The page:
A prime example of leveraging IoT data

However, when implemented appropriately, real business value can be extracted from Internet of Things data. For example, weather data is providing businesses the opportunity to transform their industries, whether they are in the insurance industry, energy and utilities or even government. IBM recently announced plans to acquire The Weather Company, which has a platform that ingests, processes, analyzes and distributes enormous data sets at scale, reliably and in real time. The platform generates an astonishing 4 GB of data each second. Its sophisticated models are capable of analyzing data from three billion weather forecast reference points, over 40 million mobile phones, 50,000 flights per day and more. The Weather Company’s mobile and web properties handle approximately 26 billion requests a day, which is over seven times the volume of the leading search engine, and it is the fourth most daily used mobile app in the US, serving 66 million unique monthly app visitors. The Weather Company brings 30 existing B2B mobile solutions and experience gained from working with over 4,100 business customers in the media, aviation, energy and insurance industries. Furthermore, The Weather Company has the experience to make the most of the data with a formidable team of meteorological data scientists.

How you can partner with IBM for IoT success

In 2008, IBM anticipated the emergence of a Smarter Planet and pioneered the infusion of intelligence into global management systems. Only IBM delivers enterprise IoT by enabling businesses to transform their industries with new services, offerings and sources of revenue. This is accomplished by allowing innovators who engineer the next generation of connected devices, and those who operate those devices, to deliver new business outcomes through better innovation, operation and customer engagement.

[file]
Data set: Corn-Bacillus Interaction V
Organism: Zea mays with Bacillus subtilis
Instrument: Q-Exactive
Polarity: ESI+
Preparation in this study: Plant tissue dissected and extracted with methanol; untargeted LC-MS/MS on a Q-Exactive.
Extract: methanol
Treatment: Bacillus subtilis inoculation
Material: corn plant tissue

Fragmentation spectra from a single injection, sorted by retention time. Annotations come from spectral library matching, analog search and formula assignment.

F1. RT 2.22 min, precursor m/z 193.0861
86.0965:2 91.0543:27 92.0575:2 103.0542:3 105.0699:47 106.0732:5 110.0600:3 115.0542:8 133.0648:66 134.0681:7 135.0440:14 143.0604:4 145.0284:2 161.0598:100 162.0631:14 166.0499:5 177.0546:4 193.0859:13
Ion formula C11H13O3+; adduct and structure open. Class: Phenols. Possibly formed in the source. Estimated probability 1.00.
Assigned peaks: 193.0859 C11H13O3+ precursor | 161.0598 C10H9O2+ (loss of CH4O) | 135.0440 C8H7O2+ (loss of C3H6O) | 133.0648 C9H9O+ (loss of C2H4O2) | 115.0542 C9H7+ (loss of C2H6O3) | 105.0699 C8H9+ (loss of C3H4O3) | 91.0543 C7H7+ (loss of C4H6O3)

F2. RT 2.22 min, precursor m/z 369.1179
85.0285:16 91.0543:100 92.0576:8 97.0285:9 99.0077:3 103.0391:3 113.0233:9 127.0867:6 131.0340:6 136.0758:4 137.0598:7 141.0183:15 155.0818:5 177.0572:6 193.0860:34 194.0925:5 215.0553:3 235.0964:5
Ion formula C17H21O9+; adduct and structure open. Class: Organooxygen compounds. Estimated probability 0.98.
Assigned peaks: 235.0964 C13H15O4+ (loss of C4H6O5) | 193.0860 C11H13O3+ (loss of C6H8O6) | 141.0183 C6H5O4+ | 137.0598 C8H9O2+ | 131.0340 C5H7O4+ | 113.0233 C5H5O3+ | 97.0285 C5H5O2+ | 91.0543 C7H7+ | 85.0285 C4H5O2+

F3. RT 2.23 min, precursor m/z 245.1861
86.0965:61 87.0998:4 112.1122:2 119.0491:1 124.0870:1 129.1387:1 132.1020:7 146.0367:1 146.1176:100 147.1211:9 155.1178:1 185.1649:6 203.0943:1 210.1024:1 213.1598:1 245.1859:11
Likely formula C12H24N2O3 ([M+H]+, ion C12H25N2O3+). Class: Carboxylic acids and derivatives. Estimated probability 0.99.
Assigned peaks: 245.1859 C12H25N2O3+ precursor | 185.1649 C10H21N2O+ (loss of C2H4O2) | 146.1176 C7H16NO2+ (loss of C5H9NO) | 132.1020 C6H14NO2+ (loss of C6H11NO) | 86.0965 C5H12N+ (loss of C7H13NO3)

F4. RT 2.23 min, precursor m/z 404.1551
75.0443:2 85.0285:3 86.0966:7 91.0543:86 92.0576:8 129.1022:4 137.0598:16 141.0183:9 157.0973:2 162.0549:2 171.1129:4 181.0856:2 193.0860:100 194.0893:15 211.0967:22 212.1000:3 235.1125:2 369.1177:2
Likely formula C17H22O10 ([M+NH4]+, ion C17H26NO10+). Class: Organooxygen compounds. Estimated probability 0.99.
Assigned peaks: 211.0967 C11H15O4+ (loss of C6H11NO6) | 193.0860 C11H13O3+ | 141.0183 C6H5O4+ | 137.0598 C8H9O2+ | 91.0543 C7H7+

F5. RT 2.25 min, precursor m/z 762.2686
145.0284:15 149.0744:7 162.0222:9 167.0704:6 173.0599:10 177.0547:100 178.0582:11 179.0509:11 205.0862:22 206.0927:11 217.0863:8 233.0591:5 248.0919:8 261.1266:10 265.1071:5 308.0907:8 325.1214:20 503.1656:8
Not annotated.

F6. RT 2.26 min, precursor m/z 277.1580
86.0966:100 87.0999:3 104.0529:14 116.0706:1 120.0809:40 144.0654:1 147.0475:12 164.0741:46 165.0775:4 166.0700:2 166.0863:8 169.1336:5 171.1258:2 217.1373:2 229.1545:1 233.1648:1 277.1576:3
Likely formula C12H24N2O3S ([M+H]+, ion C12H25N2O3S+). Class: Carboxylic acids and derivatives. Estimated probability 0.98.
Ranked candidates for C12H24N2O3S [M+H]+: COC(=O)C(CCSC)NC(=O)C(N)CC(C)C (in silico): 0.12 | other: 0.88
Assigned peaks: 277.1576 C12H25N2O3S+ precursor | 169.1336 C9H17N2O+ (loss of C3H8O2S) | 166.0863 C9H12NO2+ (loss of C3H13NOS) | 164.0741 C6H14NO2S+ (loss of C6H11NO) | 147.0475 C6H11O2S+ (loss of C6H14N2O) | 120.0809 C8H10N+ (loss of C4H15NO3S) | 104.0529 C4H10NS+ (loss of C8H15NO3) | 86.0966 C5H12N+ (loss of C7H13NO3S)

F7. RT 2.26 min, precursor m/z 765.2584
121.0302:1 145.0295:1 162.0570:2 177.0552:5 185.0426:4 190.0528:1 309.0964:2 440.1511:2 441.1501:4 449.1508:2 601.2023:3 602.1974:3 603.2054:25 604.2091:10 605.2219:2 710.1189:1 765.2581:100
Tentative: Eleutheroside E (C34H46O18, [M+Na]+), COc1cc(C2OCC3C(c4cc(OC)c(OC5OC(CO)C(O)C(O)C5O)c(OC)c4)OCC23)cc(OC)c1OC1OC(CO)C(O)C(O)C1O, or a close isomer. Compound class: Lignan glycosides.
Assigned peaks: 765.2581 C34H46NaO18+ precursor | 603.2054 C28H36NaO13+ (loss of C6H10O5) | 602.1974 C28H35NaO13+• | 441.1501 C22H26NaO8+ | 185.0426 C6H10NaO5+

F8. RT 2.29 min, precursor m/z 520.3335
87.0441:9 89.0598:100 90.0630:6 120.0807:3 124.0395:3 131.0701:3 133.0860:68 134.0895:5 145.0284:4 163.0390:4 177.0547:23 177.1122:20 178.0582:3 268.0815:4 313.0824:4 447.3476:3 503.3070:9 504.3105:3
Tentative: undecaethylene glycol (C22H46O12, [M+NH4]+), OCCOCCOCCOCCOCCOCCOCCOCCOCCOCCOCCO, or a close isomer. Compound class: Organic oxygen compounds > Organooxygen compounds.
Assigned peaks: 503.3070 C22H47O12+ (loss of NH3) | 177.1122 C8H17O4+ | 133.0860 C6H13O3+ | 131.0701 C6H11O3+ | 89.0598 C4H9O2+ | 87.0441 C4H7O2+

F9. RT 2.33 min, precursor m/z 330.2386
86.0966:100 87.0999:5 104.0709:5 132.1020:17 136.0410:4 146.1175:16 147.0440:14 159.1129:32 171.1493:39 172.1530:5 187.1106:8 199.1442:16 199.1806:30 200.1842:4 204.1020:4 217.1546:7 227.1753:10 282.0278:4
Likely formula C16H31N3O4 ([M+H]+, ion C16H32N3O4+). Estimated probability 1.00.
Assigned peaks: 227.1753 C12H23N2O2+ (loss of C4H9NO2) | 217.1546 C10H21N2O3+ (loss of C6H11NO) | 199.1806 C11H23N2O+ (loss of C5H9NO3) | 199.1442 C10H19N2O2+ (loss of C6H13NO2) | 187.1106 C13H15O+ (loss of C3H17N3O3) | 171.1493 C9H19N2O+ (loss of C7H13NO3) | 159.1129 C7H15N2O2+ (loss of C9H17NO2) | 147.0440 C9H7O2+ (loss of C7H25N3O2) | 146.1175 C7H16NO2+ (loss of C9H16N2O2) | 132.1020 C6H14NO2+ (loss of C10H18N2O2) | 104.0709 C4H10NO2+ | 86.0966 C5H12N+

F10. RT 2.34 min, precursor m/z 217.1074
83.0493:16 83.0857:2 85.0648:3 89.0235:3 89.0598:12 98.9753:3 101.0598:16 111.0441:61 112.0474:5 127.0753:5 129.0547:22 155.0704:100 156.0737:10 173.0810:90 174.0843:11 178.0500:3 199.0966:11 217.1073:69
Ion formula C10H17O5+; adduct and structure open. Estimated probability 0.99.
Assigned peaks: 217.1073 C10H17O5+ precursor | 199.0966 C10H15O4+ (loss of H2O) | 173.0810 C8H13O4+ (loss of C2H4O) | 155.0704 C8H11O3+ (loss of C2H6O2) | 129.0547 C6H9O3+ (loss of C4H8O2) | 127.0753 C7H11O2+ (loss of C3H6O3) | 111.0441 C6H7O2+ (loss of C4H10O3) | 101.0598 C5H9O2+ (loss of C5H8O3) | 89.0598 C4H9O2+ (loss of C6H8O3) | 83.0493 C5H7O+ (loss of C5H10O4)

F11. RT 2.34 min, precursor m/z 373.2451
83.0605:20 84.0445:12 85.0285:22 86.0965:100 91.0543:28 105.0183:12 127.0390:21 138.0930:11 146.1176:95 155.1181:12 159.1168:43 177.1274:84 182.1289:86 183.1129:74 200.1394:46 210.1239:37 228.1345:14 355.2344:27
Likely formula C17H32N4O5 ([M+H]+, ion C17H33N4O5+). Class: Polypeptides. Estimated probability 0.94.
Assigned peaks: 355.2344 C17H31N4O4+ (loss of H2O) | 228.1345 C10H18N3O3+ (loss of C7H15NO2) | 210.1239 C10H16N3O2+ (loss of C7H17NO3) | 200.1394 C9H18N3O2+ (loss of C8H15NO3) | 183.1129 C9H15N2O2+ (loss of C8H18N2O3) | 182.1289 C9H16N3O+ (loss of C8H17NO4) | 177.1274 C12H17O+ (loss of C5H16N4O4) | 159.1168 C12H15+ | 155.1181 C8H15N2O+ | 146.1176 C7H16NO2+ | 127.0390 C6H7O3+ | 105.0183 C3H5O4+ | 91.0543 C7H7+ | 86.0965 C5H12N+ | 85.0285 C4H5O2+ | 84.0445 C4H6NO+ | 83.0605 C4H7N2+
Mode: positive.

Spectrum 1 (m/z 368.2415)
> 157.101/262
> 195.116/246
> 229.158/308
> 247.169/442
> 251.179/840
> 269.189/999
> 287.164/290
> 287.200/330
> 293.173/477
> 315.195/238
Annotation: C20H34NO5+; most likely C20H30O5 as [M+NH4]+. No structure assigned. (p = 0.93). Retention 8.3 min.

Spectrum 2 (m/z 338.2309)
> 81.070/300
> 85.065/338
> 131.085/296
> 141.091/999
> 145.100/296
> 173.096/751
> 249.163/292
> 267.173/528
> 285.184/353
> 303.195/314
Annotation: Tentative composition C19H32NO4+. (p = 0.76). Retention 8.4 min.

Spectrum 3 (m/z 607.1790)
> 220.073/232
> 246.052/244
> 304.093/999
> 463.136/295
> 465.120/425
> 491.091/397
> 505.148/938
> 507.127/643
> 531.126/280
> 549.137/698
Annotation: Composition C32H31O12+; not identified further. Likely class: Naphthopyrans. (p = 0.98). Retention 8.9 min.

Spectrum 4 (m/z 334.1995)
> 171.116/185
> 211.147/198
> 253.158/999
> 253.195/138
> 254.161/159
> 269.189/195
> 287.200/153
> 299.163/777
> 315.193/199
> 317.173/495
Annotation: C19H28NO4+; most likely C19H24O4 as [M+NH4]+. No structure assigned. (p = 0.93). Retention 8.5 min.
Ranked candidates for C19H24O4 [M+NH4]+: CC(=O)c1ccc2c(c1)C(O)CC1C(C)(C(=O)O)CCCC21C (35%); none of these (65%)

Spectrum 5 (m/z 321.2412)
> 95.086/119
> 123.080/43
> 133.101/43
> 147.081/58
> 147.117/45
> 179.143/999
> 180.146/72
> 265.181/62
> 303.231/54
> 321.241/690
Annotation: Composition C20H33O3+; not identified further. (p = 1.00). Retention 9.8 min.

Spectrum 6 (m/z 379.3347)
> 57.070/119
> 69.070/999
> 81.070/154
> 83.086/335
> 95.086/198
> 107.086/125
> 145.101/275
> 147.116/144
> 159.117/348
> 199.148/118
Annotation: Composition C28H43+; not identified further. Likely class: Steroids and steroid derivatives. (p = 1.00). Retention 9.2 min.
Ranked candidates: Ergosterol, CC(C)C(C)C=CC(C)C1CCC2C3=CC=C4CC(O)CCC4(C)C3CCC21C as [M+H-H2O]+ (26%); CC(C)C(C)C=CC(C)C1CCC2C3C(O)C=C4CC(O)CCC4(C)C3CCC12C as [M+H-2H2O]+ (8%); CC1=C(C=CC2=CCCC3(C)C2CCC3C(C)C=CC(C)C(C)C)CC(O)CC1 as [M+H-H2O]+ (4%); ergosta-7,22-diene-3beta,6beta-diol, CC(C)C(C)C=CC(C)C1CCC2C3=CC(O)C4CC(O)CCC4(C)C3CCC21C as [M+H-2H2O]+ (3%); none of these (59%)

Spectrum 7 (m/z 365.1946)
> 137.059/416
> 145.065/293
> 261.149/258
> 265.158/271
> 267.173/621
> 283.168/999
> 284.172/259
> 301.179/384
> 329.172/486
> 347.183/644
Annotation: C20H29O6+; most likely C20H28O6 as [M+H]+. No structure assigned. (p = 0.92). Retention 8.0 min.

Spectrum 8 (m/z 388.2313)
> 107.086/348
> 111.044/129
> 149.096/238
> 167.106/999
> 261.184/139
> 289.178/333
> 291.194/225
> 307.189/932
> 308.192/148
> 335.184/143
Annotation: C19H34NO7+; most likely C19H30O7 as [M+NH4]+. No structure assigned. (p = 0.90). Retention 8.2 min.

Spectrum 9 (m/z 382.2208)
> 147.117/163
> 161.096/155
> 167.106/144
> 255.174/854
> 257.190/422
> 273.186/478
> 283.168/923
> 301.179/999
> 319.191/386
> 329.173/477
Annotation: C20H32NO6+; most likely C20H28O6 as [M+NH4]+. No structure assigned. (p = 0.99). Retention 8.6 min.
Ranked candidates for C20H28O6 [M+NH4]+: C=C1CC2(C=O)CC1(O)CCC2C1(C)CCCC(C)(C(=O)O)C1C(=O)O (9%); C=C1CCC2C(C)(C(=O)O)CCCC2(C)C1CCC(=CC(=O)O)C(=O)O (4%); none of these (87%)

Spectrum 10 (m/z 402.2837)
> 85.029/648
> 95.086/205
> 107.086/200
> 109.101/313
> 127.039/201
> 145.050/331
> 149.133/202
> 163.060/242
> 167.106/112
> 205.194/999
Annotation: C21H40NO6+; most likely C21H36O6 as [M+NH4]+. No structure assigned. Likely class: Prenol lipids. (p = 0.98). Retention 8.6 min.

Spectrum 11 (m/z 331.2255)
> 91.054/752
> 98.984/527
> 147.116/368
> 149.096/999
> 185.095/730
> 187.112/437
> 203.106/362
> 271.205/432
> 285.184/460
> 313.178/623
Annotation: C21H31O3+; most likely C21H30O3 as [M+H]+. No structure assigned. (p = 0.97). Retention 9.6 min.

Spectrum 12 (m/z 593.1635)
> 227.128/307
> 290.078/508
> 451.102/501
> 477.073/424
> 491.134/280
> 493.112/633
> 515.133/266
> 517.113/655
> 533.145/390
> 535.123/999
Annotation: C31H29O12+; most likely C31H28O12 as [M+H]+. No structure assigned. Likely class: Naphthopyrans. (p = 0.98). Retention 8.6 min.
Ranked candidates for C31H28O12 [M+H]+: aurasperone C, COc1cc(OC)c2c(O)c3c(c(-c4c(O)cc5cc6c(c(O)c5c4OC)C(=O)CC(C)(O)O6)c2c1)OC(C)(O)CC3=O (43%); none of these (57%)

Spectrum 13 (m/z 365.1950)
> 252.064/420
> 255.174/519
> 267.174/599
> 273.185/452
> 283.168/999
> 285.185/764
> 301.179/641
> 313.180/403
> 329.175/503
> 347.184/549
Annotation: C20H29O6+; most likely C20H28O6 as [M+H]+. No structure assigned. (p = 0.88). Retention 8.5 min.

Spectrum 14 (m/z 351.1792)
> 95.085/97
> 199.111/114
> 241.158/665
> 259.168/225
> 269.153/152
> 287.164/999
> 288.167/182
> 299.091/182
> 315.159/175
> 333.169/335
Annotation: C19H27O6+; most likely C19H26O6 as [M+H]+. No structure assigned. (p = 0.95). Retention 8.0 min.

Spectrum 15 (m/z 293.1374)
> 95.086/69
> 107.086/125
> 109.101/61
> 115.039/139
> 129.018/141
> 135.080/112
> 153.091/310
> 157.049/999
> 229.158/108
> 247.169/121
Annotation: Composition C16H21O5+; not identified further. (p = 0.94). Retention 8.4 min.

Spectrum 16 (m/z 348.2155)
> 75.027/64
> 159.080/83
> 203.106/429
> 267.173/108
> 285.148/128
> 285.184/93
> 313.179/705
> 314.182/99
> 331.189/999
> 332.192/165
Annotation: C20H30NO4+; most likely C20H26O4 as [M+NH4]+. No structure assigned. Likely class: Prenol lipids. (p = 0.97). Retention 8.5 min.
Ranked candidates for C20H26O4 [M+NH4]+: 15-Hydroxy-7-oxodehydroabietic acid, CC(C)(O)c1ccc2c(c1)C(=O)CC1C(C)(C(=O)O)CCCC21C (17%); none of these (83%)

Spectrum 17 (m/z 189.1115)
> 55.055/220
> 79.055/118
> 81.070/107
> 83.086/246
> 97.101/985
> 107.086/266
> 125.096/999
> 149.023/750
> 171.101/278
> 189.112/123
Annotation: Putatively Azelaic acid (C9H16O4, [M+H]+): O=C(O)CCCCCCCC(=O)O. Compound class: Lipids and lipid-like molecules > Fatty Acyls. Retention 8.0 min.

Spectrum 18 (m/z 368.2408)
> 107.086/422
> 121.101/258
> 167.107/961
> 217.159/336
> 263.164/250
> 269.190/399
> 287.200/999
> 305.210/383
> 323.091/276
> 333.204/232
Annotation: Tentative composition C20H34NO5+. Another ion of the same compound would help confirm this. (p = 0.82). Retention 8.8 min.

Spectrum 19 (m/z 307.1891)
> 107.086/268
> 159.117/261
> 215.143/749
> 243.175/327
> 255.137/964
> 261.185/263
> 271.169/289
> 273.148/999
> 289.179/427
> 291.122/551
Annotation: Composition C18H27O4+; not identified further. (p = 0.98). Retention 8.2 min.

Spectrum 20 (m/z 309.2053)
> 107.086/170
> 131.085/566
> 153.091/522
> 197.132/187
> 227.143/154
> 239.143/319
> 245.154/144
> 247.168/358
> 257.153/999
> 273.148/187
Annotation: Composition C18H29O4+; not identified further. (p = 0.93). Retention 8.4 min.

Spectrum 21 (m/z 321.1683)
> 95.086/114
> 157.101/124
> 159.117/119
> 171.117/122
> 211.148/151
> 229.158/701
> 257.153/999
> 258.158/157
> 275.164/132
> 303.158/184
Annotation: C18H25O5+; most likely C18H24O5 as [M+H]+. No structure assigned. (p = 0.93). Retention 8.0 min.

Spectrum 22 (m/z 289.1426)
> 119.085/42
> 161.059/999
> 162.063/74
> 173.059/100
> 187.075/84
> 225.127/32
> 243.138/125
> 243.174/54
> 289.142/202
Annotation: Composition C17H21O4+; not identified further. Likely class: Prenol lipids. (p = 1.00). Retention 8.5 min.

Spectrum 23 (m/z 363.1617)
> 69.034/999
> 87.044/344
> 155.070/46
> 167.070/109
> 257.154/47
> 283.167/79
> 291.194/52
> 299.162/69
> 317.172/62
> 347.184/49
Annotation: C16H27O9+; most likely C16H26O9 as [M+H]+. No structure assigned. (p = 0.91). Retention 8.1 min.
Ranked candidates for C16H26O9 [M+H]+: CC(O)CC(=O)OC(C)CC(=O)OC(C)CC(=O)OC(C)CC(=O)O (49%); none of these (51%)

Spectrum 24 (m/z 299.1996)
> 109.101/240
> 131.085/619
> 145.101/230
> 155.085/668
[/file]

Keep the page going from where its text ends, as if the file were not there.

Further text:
The capability to support a consistent IoT platform from chip IP to industry application is new in the Internet of Things world. No one else has the type of seamless connection needed for fully extending IoT analytics to the cloud. ARM mbed partners are gathering data that will flow directly into the IBM IoT platform using IBM advanced compute resources on IBM Bluemix. At last hype meets here. And we’re only beginning. We’re going to accomplish an enormous amount with the Internet of Things. We’re going to invent. We’re going to identify and seize emerging opportunities. And we’re going to create possibilities as yet undreamed. Regardless of your specific organization or role, I’m confident each of you has a set of business challenges that the Internet of Things can help address.

And IBM is the right ally to help you meet those challenges head on. IBM has a history of proven success. We can offer step-by-step guidance that can help you turn the potential of the Internet of Things into real-world achievements. Discover the power of weather data, advanced analytics and the Internet of Things in the insurance industry via a demo from IBM.